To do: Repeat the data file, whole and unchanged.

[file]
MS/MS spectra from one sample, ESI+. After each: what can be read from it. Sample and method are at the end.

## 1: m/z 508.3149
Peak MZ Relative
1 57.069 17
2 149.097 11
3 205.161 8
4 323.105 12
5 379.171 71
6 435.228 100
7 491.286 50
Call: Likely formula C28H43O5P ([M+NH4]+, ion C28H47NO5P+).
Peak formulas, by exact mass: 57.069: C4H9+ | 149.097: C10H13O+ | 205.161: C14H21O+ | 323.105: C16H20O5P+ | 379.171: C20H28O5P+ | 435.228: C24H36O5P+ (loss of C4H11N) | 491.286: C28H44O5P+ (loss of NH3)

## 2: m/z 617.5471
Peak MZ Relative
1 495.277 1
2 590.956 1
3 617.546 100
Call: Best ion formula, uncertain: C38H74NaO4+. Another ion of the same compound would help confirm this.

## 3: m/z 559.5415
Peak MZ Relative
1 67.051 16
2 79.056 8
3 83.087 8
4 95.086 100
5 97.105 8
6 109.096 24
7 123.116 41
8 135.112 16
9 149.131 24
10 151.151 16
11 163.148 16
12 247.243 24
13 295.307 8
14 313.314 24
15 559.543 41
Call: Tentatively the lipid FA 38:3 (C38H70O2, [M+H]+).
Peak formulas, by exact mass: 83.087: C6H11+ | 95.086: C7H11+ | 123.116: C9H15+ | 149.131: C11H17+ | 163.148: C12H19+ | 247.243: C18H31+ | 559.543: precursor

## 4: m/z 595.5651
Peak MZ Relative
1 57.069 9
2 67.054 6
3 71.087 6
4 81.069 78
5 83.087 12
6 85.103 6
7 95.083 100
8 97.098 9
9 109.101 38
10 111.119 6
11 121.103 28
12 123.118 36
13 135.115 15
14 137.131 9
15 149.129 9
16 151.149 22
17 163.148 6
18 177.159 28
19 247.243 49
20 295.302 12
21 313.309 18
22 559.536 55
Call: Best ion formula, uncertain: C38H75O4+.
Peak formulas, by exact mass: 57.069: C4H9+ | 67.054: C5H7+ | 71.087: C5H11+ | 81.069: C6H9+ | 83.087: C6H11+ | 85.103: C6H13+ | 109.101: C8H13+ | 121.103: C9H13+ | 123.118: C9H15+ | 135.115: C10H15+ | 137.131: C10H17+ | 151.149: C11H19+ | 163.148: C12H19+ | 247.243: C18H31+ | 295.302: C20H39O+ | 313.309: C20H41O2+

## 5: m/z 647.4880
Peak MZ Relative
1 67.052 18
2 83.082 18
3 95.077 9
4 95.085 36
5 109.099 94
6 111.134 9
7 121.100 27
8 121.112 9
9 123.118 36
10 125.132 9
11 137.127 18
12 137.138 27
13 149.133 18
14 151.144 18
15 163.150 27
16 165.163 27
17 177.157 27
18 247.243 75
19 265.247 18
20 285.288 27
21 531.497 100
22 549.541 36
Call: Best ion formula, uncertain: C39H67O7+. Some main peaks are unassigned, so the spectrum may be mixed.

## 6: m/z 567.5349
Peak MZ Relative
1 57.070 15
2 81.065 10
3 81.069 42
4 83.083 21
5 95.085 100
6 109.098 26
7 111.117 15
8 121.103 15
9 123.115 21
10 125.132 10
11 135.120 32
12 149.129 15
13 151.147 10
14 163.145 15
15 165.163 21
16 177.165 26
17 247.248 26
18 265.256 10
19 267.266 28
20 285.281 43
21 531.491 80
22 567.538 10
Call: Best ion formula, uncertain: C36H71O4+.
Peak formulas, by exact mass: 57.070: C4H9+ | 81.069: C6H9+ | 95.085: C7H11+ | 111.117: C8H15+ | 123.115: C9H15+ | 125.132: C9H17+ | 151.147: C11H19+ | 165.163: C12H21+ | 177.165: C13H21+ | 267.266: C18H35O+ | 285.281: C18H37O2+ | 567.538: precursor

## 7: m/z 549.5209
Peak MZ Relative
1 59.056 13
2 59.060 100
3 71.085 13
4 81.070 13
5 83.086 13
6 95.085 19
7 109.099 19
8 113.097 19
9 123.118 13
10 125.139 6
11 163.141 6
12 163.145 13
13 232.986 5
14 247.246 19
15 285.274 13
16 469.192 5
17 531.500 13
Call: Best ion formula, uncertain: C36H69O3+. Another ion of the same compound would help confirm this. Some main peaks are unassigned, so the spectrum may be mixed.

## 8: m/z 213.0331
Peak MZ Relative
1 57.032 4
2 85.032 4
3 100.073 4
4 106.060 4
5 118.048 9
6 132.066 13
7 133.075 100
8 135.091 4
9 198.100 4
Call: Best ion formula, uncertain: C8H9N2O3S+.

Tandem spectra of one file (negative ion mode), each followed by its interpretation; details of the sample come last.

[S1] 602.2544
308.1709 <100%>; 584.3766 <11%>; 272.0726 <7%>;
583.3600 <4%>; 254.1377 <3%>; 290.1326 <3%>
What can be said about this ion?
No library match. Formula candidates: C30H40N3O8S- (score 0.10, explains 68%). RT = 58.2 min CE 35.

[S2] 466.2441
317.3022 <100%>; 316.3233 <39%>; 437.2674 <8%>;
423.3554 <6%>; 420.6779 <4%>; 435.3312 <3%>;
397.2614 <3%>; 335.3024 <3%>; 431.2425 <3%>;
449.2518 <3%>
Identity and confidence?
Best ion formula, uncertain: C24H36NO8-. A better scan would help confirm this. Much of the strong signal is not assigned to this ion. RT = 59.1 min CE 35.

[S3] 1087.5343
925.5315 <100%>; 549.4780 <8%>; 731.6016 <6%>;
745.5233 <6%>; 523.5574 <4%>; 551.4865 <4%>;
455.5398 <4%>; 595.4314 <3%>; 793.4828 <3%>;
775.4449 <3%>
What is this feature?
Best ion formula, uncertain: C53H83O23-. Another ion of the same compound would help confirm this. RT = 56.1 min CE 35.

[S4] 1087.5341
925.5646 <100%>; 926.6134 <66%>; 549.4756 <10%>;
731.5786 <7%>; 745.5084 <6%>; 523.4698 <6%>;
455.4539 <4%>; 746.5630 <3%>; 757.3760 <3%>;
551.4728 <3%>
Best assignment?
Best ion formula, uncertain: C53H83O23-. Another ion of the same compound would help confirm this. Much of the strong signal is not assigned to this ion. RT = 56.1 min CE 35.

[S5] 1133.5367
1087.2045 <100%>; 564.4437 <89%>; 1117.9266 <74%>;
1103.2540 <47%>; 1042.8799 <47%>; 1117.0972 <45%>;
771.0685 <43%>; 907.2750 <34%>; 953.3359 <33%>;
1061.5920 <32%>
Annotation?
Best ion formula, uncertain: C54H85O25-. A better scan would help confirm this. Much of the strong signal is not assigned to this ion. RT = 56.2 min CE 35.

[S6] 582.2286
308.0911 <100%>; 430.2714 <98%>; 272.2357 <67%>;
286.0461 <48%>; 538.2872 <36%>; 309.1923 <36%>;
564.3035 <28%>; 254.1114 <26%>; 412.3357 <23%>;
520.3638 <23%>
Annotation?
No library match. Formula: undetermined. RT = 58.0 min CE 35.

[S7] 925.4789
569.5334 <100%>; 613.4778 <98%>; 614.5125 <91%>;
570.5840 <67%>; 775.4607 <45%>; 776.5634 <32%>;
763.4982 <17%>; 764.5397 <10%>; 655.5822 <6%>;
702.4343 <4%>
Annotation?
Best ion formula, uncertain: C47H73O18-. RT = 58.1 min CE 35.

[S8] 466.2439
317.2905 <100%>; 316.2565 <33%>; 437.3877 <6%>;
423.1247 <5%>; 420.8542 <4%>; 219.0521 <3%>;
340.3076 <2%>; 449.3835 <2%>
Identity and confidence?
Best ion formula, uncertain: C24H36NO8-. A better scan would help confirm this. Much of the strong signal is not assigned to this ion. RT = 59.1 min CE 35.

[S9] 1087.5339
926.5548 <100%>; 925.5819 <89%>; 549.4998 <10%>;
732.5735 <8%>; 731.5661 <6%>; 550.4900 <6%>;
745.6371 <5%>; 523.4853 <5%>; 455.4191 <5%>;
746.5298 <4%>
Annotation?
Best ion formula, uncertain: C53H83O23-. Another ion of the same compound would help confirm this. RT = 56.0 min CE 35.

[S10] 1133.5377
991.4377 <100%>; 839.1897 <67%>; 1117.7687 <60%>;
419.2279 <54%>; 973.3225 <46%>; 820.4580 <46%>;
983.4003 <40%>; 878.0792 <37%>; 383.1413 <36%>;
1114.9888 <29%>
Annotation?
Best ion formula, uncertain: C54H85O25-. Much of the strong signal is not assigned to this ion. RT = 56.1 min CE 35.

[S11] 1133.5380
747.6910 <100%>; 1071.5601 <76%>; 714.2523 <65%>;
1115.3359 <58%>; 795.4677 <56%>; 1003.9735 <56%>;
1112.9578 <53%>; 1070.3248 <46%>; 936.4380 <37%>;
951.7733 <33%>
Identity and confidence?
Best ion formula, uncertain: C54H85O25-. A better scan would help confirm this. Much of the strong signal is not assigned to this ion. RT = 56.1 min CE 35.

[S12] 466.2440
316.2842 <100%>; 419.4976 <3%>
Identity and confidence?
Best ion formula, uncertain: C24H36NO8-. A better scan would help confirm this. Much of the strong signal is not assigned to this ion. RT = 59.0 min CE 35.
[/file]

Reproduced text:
MS/MS spectra from one sample, ESI+. After each: what can be read from it. Sample and method are at the end.

## 1: m/z 508.3149
Peak MZ Relative
1 57.069 17
2 149.097 11
3 205.161 8
4 323.105 12
5 379.171 71
6 435.228 100
7 491.286 50
Call: Likely formula C28H43O5P ([M+NH4]+, ion C28H47NO5P+).
Peak formulas, by exact mass: 57.069: C4H9+ | 149.097: C10H13O+ | 205.161: C14H21O+ | 323.105: C16H20O5P+ | 379.171: C20H28O5P+ | 435.228: C24H36O5P+ (loss of C4H11N) | 491.286: C28H44O5P+ (loss of NH3)

## 2: m/z 617.5471
Peak MZ Relative
1 495.277 1
2 590.956 1
3 617.546 100
Call: Best ion formula, uncertain: C38H74NaO4+. Another ion of the same compound would help confirm this.

## 3: m/z 559.5415
Peak MZ Relative
1 67.051 16
2 79.056 8
3 83.087 8
4 95.086 100
5 97.105 8
6 109.096 24
7 123.116 41
8 135.112 16
9 149.131 24
10 151.151 16
11 163.148 16
12 247.243 24
13 295.307 8
14 313.314 24
15 559.543 41
Call: Tentatively the lipid FA 38:3 (C38H70O2, [M+H]+).
Peak formulas, by exact mass: 83.087: C6H11+ | 95.086: C7H11+ | 123.116: C9H15+ | 149.131: C11H17+ | 163.148: C12H19+ | 247.243: C18H31+ | 559.543: precursor

## 4: m/z 595.5651
Peak MZ Relative
1 57.069 9
2 67.054 6
3 71.087 6
4 81.069 78
5 83.087 12
6 85.103 6
7 95.083 100
8 97.098 9
9 109.101 38
10 111.119 6
11 121.103 28
12 123.118 36
13 135.115 15
14 137.131 9
15 149.129 9
16 151.149 22
17 163.148 6
18 177.159 28
19 247.243 49
20 295.302 12
21 313.309 18
22 559.536 55
Call: Best ion formula, uncertain: C38H75O4+.
Peak formulas, by exact mass: 57.069: C4H9+ | 67.054: C5H7+ | 71.087: C5H11+ | 81.069: C6H9+ | 83.087: C6H11+ | 85.103: C6H13+ | 109.101: C8H13+ | 121.103: C9H13+ | 123.118: C9H15+ | 135.115: C10H15+ | 137.131: C10H17+ | 151.149: C11H19+ | 163.148: C12H19+ | 247.243: C18H31+ | 295.302: C20H39O+ | 313.309: C20H41O2+

## 5: m/z 647.4880
Peak MZ Relative
1 67.052 18
2 83.082 18
3 95.077 9
4 95.085 36
5 109.099 94
6 111.134 9
7 121.100 27
8 121.112 9
9 123.118 36
10 125.132 9
11 137.127 18
12 137.138 27
13 149.133 18
14 151.144 18
15 163.150 27
16 165.163 27
17 177.157 27
18 247.243 75
19 265.247 18
20 285.288 27
21 531.497 100
22 549.541 36
Call: Best ion formula, uncertain: C39H67O7+. Some main peaks are unassigned, so the spectrum may be mixed.

## 6: m/z 567.5349
Peak MZ Relative
1 57.070 15
2 81.065 10
3 81.069 42
4 83.083 21
5 95.085 100
6 109.098 26
7 111.117 15
8 121.103 15
9 123.115 21
10 125.132 10
11 135.120 32
12 149.129 15
13 151.147 10
14 163.145 15
15 165.163 21
16 177.165 26
17 247.248 26
18 265.256 10
19 267.266 28
20 285.281 43
21 531.491 80
22 567.538 10
Call: Best ion formula, uncertain: C36H71O4+.
Peak formulas, by exact mass: 57.070: C4H9+ | 81.069: C6H9+ | 95.085: C7H11+ | 111.117: C8H15+ | 123.115: C9H15+ | 125.132: C9H17+ | 151.147: C11H19+ | 165.163: C12H21+ | 177.165: C13H21+ | 267.266: C18H35O+ | 285.281: C18H37O2+ | 567.538: precursor

## 7: m/z 549.5209
Peak MZ Relative
1 59.056 13
2 59.060 100
3 71.085 13
4 81.070 13
5 83.086 13
6 95.085 19
7 109.099 19
8 113.097 19
9 123.118 13
10 125.139 6
11 163.141 6
12 163.145 13
13 232.986 5
14 247.246 19
15 285.274 13
16 469.192 5
17 531.500 13
Call: Best ion formula, uncertain: C36H69O3+. Another ion of the same compound would help confirm this. Some main peaks are unassigned, so the spectrum may be mixed.

## 8: m/z 213.0331
Peak MZ Relative
1 57.032 4
2 85.032 4
3 100.073 4
4 106.060 4
5 118.048 9
6 132.066 13
7 133.075 100
8 135.091 4
9 198.100 4
Call: Best ion formula, uncertain: C8H9N2O3S+.

Tandem spectra of one file (negative ion mode), each followed by its interpretation; details of the sample come last.

[S1] 602.2544
308.1709 <100%>; 584.3766 <11%>; 272.0726 <7%>;
583.3600 <4%>; 254.1377 <3%>; 290.1326 <3%>
What can be said about this ion?
No library match. Formula candidates: C30H40N3O8S- (score 0.10, explains 68%). RT = 58.2 min CE 35.

[S2] 466.2441
317.3022 <100%>; 316.3233 <39%>; 437.2674 <8%>;
423.3554 <6%>; 420.6779 <4%>; 435.3312 <3%>;
397.2614 <3%>; 335.3024 <3%>; 431.2425 <3%>;
449.2518 <3%>
Identity and confidence?
Best ion formula, uncertain: C24H36NO8-. A better scan would help confirm this. Much of the strong signal is not assigned to this ion. RT = 59.1 min CE 35.

[S3] 1087.5343
925.5315 <100%>; 549.4780 <8%>; 731.6016 <6%>;
745.5233 <6%>; 523.5574 <4%>; 551.4865 <4%>;
455.5398 <4%>; 595.4314 <3%>; 793.4828 <3%>;
775.4449 <3%>
What is this feature?
Best ion formula, uncertain: C53H83O23-. Another ion of the same compound would help confirm this. RT = 56.1 min CE 35.

[S4] 1087.5341
925.5646 <100%>; 926.6134 <66%>; 549.4756 <10%>;
731.5786 <7%>; 745.5084 <6%>; 523.4698 <6%>;
455.4539 <4%>; 746.5630 <3%>; 757.3760 <3%>;
551.4728 <3%>
Best assignment?
Best ion formula, uncertain: C53H83O23-. Another ion of the same compound would help confirm this. Much of the strong signal is not assigned to this ion. RT = 56.1 min CE 35.

[S5] 1133.5367
1087.2045 <100%>; 564.4437 <89%>; 1117.9266 <74%>;
1103.2540 <47%>; 1042.8799 <47%>; 1117.0972 <45%>;
771.0685 <43%>; 907.2750 <34%>; 953.3359 <33%>;
1061.5920 <32%>
Annotation?
Best ion formula, uncertain: C54H85O25-. A better scan would help confirm this. Much of the strong signal is not assigned to this ion. RT = 56.2 min CE 35.

[S6] 582.2286
308.0911 <100%>; 430.2714 <98%>; 272.2357 <67%>;
286.0461 <48%>; 538.2872 <36%>; 309.1923 <36%>;
564.3035 <28%>; 254.1114 <26%>; 412.3357 <23%>;
520.3638 <23%>
Annotation?
No library match. Formula: undetermined. RT = 58.0 min CE 35.

[S7] 925.4789
569.5334 <100%>; 613.4778 <98%>; 614.5125 <91%>;
570.5840 <67%>; 775.4607 <45%>; 776.5634 <32%>;
763.4982 <17%>; 764.5397 <10%>; 655.5822 <6%>;
702.4343 <4%>
Annotation?
Best ion formula, uncertain: C47H73O18-. RT = 58.1 min CE 35.

[S8] 466.2439
317.2905 <100%>; 316.2565 <33%>; 437.3877 <6%>;
423.1247 <5%>; 420.8542 <4%>; 219.0521 <3%>;
340.3076 <2%>; 449.3835 <2%>
Identity and confidence?
Best ion formula, uncertain: C24H36NO8-. A better scan would help confirm this. Much of the strong signal is not assigned to this ion. RT = 59.1 min CE 35.

[S9] 1087.5339
926.5548 <100%>; 925.5819 <89%>; 549.4998 <10%>;
732.5735 <8%>; 731.5661 <6%>; 550.4900 <6%>;
745.6371 <5%>; 523.4853 <5%>; 455.4191 <5%>;
746.5298 <4%>
Annotation?
Best ion formula, uncertain: C53H83O23-. Another ion of the same compound would help confirm this. RT = 56.0 min CE 35.

[S10] 1133.5377
991.4377 <100%>; 839.1897 <67%>; 1117.7687 <60%>;
419.2279 <54%>; 973.3225 <46%>; 820.4580 <46%>;
983.4003 <40%>; 878.0792 <37%>; 383.1413 <36%>;
1114.9888 <29%>
Annotation?
Best ion formula, uncertain: C54H85O25-. Much of the strong signal is not assigned to this ion. RT = 56.1 min CE 35.

[S11] 1133.5380
747.6910 <100%>; 1071.5601 <76%>; 714.2523 <65%>;
1115.3359 <58%>; 795.4677 <56%>; 1003.9735 <56%>;
1112.9578 <53%>; 1070.3248 <46%>; 936.4380 <37%>;
951.7733 <33%>
Identity and confidence?
Best ion formula, uncertain: C54H85O25-. A better scan would help confirm this. Much of the strong signal is not assigned to this ion. RT = 56.1 min CE 35.

[S12] 466.2440
316.2842 <100%>; 419.4976 <3%>
Identity and confidence?
Best ion formula, uncertain: C24H36NO8-. A better scan would help confirm this. Much of the strong signal is not assigned to this ion. RT = 59.0 min CE 35.